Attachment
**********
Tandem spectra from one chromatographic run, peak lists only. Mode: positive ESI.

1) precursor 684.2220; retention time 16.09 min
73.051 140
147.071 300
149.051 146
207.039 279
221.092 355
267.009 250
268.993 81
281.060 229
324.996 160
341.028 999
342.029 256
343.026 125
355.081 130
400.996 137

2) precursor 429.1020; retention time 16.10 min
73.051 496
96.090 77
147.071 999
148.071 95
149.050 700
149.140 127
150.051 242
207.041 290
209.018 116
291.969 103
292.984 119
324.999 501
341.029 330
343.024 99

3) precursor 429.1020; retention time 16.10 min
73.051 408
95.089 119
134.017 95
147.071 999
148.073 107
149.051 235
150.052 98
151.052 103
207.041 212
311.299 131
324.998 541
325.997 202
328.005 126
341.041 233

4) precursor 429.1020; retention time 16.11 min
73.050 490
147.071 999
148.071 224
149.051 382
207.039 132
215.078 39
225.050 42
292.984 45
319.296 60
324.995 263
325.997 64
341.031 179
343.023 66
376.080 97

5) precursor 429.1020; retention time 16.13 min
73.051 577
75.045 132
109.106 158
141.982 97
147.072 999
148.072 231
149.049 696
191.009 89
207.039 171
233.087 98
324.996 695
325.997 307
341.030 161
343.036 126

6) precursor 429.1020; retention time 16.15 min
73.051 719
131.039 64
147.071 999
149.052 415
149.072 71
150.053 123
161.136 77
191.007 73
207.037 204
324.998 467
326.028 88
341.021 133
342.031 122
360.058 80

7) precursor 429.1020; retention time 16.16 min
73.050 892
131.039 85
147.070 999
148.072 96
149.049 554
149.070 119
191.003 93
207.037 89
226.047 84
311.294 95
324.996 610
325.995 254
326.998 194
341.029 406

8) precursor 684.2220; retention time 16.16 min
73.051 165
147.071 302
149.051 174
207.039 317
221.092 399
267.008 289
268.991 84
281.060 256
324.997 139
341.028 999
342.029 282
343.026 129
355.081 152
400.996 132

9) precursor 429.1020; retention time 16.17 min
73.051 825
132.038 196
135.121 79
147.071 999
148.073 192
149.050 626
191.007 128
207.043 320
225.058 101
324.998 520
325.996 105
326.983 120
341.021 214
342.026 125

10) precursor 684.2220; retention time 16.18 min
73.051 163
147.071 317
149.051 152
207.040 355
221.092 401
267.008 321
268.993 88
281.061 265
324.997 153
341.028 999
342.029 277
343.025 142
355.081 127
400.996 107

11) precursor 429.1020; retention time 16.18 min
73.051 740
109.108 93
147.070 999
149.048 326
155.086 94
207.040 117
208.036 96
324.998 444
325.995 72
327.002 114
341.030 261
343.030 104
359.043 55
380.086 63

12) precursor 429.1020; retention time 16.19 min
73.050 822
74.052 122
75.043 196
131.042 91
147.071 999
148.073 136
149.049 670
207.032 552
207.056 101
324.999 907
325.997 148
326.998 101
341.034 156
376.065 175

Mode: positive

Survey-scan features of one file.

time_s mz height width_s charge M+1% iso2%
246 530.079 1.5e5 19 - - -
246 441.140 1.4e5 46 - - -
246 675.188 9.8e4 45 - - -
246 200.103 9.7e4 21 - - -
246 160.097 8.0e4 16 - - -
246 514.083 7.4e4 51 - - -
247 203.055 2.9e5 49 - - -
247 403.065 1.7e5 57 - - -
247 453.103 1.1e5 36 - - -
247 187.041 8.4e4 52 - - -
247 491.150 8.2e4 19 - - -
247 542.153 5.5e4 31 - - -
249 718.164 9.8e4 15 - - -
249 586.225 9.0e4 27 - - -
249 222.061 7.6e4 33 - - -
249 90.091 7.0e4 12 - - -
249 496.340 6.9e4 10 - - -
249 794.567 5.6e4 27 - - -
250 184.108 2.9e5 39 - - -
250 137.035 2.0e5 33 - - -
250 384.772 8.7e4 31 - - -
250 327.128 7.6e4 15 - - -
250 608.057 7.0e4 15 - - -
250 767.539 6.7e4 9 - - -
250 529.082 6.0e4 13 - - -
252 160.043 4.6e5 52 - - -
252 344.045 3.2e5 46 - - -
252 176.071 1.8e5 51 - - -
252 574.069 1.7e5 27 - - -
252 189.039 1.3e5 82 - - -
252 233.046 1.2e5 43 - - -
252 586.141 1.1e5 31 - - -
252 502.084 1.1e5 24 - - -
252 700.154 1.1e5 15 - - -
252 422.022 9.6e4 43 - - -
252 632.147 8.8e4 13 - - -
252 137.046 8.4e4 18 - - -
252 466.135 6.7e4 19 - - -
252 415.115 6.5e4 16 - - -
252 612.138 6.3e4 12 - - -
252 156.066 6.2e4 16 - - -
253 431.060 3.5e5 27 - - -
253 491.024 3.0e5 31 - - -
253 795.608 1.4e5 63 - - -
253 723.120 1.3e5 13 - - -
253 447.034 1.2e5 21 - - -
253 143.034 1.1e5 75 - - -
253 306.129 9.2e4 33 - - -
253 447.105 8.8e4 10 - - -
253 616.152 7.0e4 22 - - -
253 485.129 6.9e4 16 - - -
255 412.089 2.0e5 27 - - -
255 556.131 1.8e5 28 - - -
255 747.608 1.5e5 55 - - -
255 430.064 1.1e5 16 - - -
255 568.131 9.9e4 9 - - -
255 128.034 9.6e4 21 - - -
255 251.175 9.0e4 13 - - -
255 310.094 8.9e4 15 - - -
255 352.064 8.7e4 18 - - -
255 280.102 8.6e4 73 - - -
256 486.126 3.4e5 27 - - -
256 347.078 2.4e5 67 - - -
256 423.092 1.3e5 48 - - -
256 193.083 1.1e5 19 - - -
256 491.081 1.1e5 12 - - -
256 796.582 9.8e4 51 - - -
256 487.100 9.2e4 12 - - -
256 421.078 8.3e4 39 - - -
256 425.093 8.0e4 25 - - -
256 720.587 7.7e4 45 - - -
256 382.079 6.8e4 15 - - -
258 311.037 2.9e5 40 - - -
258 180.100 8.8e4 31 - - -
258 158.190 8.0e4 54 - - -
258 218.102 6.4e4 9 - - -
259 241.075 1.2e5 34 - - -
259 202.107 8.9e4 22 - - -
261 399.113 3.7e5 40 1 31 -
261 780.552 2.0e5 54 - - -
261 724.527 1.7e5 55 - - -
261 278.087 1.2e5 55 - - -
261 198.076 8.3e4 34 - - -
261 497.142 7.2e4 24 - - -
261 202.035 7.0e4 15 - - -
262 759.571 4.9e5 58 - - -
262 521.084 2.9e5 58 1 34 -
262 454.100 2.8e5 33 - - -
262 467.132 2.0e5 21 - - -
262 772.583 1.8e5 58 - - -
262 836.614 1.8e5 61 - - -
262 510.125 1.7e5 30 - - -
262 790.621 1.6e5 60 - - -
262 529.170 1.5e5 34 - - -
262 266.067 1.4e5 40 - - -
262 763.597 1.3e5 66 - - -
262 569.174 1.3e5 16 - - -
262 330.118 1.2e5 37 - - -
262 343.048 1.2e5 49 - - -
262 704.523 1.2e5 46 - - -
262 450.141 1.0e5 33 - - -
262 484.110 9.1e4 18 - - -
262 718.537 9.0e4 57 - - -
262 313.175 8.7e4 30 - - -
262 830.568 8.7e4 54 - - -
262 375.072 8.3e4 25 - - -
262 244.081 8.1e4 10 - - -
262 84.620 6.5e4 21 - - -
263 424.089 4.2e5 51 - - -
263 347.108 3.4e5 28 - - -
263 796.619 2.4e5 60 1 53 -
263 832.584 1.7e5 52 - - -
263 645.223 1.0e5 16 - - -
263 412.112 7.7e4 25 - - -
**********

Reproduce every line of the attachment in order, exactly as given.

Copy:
Tandem spectra from one chromatographic run, peak lists only. Mode: positive ESI.

1) precursor 684.2220; retention time 16.09 min
73.051 140
147.071 300
149.051 146
207.039 279
221.092 355
267.009 250
268.993 81
281.060 229
324.996 160
341.028 999
342.029 256
343.026 125
355.081 130
400.996 137

2) precursor 429.1020; retention time 16.10 min
73.051 496
96.090 77
147.071 999
148.071 95
149.050 700
149.140 127
150.051 242
207.041 290
209.018 116
291.969 103
292.984 119
324.999 501
341.029 330
343.024 99

3) precursor 429.1020; retention time 16.10 min
73.051 408
95.089 119
134.017 95
147.071 999
148.073 107
149.051 235
150.052 98
151.052 103
207.041 212
311.299 131
324.998 541
325.997 202
328.005 126
341.041 233

4) precursor 429.1020; retention time 16.11 min
73.050 490
147.071 999
148.071 224
149.051 382
207.039 132
215.078 39
225.050 42
292.984 45
319.296 60
324.995 263
325.997 64
341.031 179
343.023 66
376.080 97

5) precursor 429.1020; retention time 16.13 min
73.051 577
75.045 132
109.106 158
141.982 97
147.072 999
148.072 231
149.049 696
191.009 89
207.039 171
233.087 98
324.996 695
325.997 307
341.030 161
343.036 126

6) precursor 429.1020; retention time 16.15 min
73.051 719
131.039 64
147.071 999
149.052 415
149.072 71
150.053 123
161.136 77
191.007 73
207.037 204
324.998 467
326.028 88
341.021 133
342.031 122
360.058 80

7) precursor 429.1020; retention time 16.16 min
73.050 892
131.039 85
147.070 999
148.072 96
149.049 554
149.070 119
191.003 93
207.037 89
226.047 84
311.294 95
324.996 610
325.995 254
326.998 194
341.029 406

8) precursor 684.2220; retention time 16.16 min
73.051 165
147.071 302
149.051 174
207.039 317
221.092 399
267.008 289
268.991 84
281.060 256
324.997 139
341.028 999
342.029 282
343.026 129
355.081 152
400.996 132

9) precursor 429.1020; retention time 16.17 min
73.051 825
132.038 196
135.121 79
147.071 999
148.073 192
149.050 626
191.007 128
207.043 320
225.058 101
324.998 520
325.996 105
326.983 120
341.021 214
342.026 125

10) precursor 684.2220; retention time 16.18 min
73.051 163
147.071 317
149.051 152
207.040 355
221.092 401
267.008 321
268.993 88
281.061 265
324.997 153
341.028 999
342.029 277
343.025 142
355.081 127
400.996 107

11) precursor 429.1020; retention time 16.18 min
73.051 740
109.108 93
147.070 999
149.048 326
155.086 94
207.040 117
208.036 96
324.998 444
325.995 72
327.002 114
341.030 261
343.030 104
359.043 55
380.086 63

12) precursor 429.1020; retention time 16.19 min
73.050 822
74.052 122
75.043 196
131.042 91
147.071 999
148.073 136
149.049 670
207.032 552
207.056 101
324.999 907
325.997 148
326.998 101
341.034 156
376.065 175

Mode: positive

Survey-scan features of one file.

time_s mz height width_s charge M+1% iso2%
246 530.079 1.5e5 19 - - -
246 441.140 1.4e5 46 - - -
246 675.188 9.8e4 45 - - -
246 200.103 9.7e4 21 - - -
246 160.097 8.0e4 16 - - -
246 514.083 7.4e4 51 - - -
247 203.055 2.9e5 49 - - -
247 403.065 1.7e5 57 - - -
247 453.103 1.1e5 36 - - -
247 187.041 8.4e4 52 - - -
247 491.150 8.2e4 19 - - -
247 542.153 5.5e4 31 - - -
249 718.164 9.8e4 15 - - -
249 586.225 9.0e4 27 - - -
249 222.061 7.6e4 33 - - -
249 90.091 7.0e4 12 - - -
249 496.340 6.9e4 10 - - -
249 794.567 5.6e4 27 - - -
250 184.108 2.9e5 39 - - -
250 137.035 2.0e5 33 - - -
250 384.772 8.7e4 31 - - -
250 327.128 7.6e4 15 - - -
250 608.057 7.0e4 15 - - -
250 767.539 6.7e4 9 - - -
250 529.082 6.0e4 13 - - -
252 160.043 4.6e5 52 - - -
252 344.045 3.2e5 46 - - -
252 176.071 1.8e5 51 - - -
252 574.069 1.7e5 27 - - -
252 189.039 1.3e5 82 - - -
252 233.046 1.2e5 43 - - -
252 586.141 1.1e5 31 - - -
252 502.084 1.1e5 24 - - -
252 700.154 1.1e5 15 - - -
252 422.022 9.6e4 43 - - -
252 632.147 8.8e4 13 - - -
252 137.046 8.4e4 18 - - -
252 466.135 6.7e4 19 - - -
252 415.115 6.5e4 16 - - -
252 612.138 6.3e4 12 - - -
252 156.066 6.2e4 16 - - -
253 431.060 3.5e5 27 - - -
253 491.024 3.0e5 31 - - -
253 795.608 1.4e5 63 - - -
253 723.120 1.3e5 13 - - -
253 447.034 1.2e5 21 - - -
253 143.034 1.1e5 75 - - -
253 306.129 9.2e4 33 - - -
253 447.105 8.8e4 10 - - -
253 616.152 7.0e4 22 - - -
253 485.129 6.9e4 16 - - -
255 412.089 2.0e5 27 - - -
255 556.131 1.8e5 28 - - -
255 747.608 1.5e5 55 - - -
255 430.064 1.1e5 16 - - -
255 568.131 9.9e4 9 - - -
255 128.034 9.6e4 21 - - -
255 251.175 9.0e4 13 - - -
255 310.094 8.9e4 15 - - -
255 352.064 8.7e4 18 - - -
255 280.102 8.6e4 73 - - -
256 486.126 3.4e5 27 - - -
256 347.078 2.4e5 67 - - -
256 423.092 1.3e5 48 - - -
256 193.083 1.1e5 19 - - -
256 491.081 1.1e5 12 - - -
256 796.582 9.8e4 51 - - -
256 487.100 9.2e4 12 - - -
256 421.078 8.3e4 39 - - -
256 425.093 8.0e4 25 - - -
256 720.587 7.7e4 45 - - -
256 382.079 6.8e4 15 - - -
258 311.037 2.9e5 40 - - -
258 180.100 8.8e4 31 - - -
258 158.190 8.0e4 54 - - -
258 218.102 6.4e4 9 - - -
259 241.075 1.2e5 34 - - -
259 202.107 8.9e4 22 - - -
261 399.113 3.7e5 40 1 31 -
261 780.552 2.0e5 54 - - -
261 724.527 1.7e5 55 - - -
261 278.087 1.2e5 55 - - -
261 198.076 8.3e4 34 - - -
261 497.142 7.2e4 24 - - -
261 202.035 7.0e4 15 - - -
262 759.571 4.9e5 58 - - -
262 521.084 2.9e5 58 1 34 -
262 454.100 2.8e5 33 - - -
262 467.132 2.0e5 21 - - -
262 772.583 1.8e5 58 - - -
262 836.614 1.8e5 61 - - -
262 510.125 1.7e5 30 - - -
262 790.621 1.6e5 60 - - -
262 529.170 1.5e5 34 - - -
262 266.067 1.4e5 40 - - -
262 763.597 1.3e5 66 - - -
262 569.174 1.3e5 16 - - -
262 330.118 1.2e5 37 - - -
262 343.048 1.2e5 49 - - -
262 704.523 1.2e5 46 - - -
262 450.141 1.0e5 33 - - -
262 484.110 9.1e4 18 - - -
262 718.537 9.0e4 57 - - -
262 313.175 8.7e4 30 - - -
262 830.568 8.7e4 54 - - -
262 375.072 8.3e4 25 - - -
262 244.081 8.1e4 10 - - -
262 84.620 6.5e4 21 - - -
263 424.089 4.2e5 51 - - -
263 347.108 3.4e5 28 - - -
263 796.619 2.4e5 60 1 53 -
263 832.584 1.7e5 52 - - -
263 645.223 1.0e5 16 - - -
263 412.112 7.7e4 25 - - -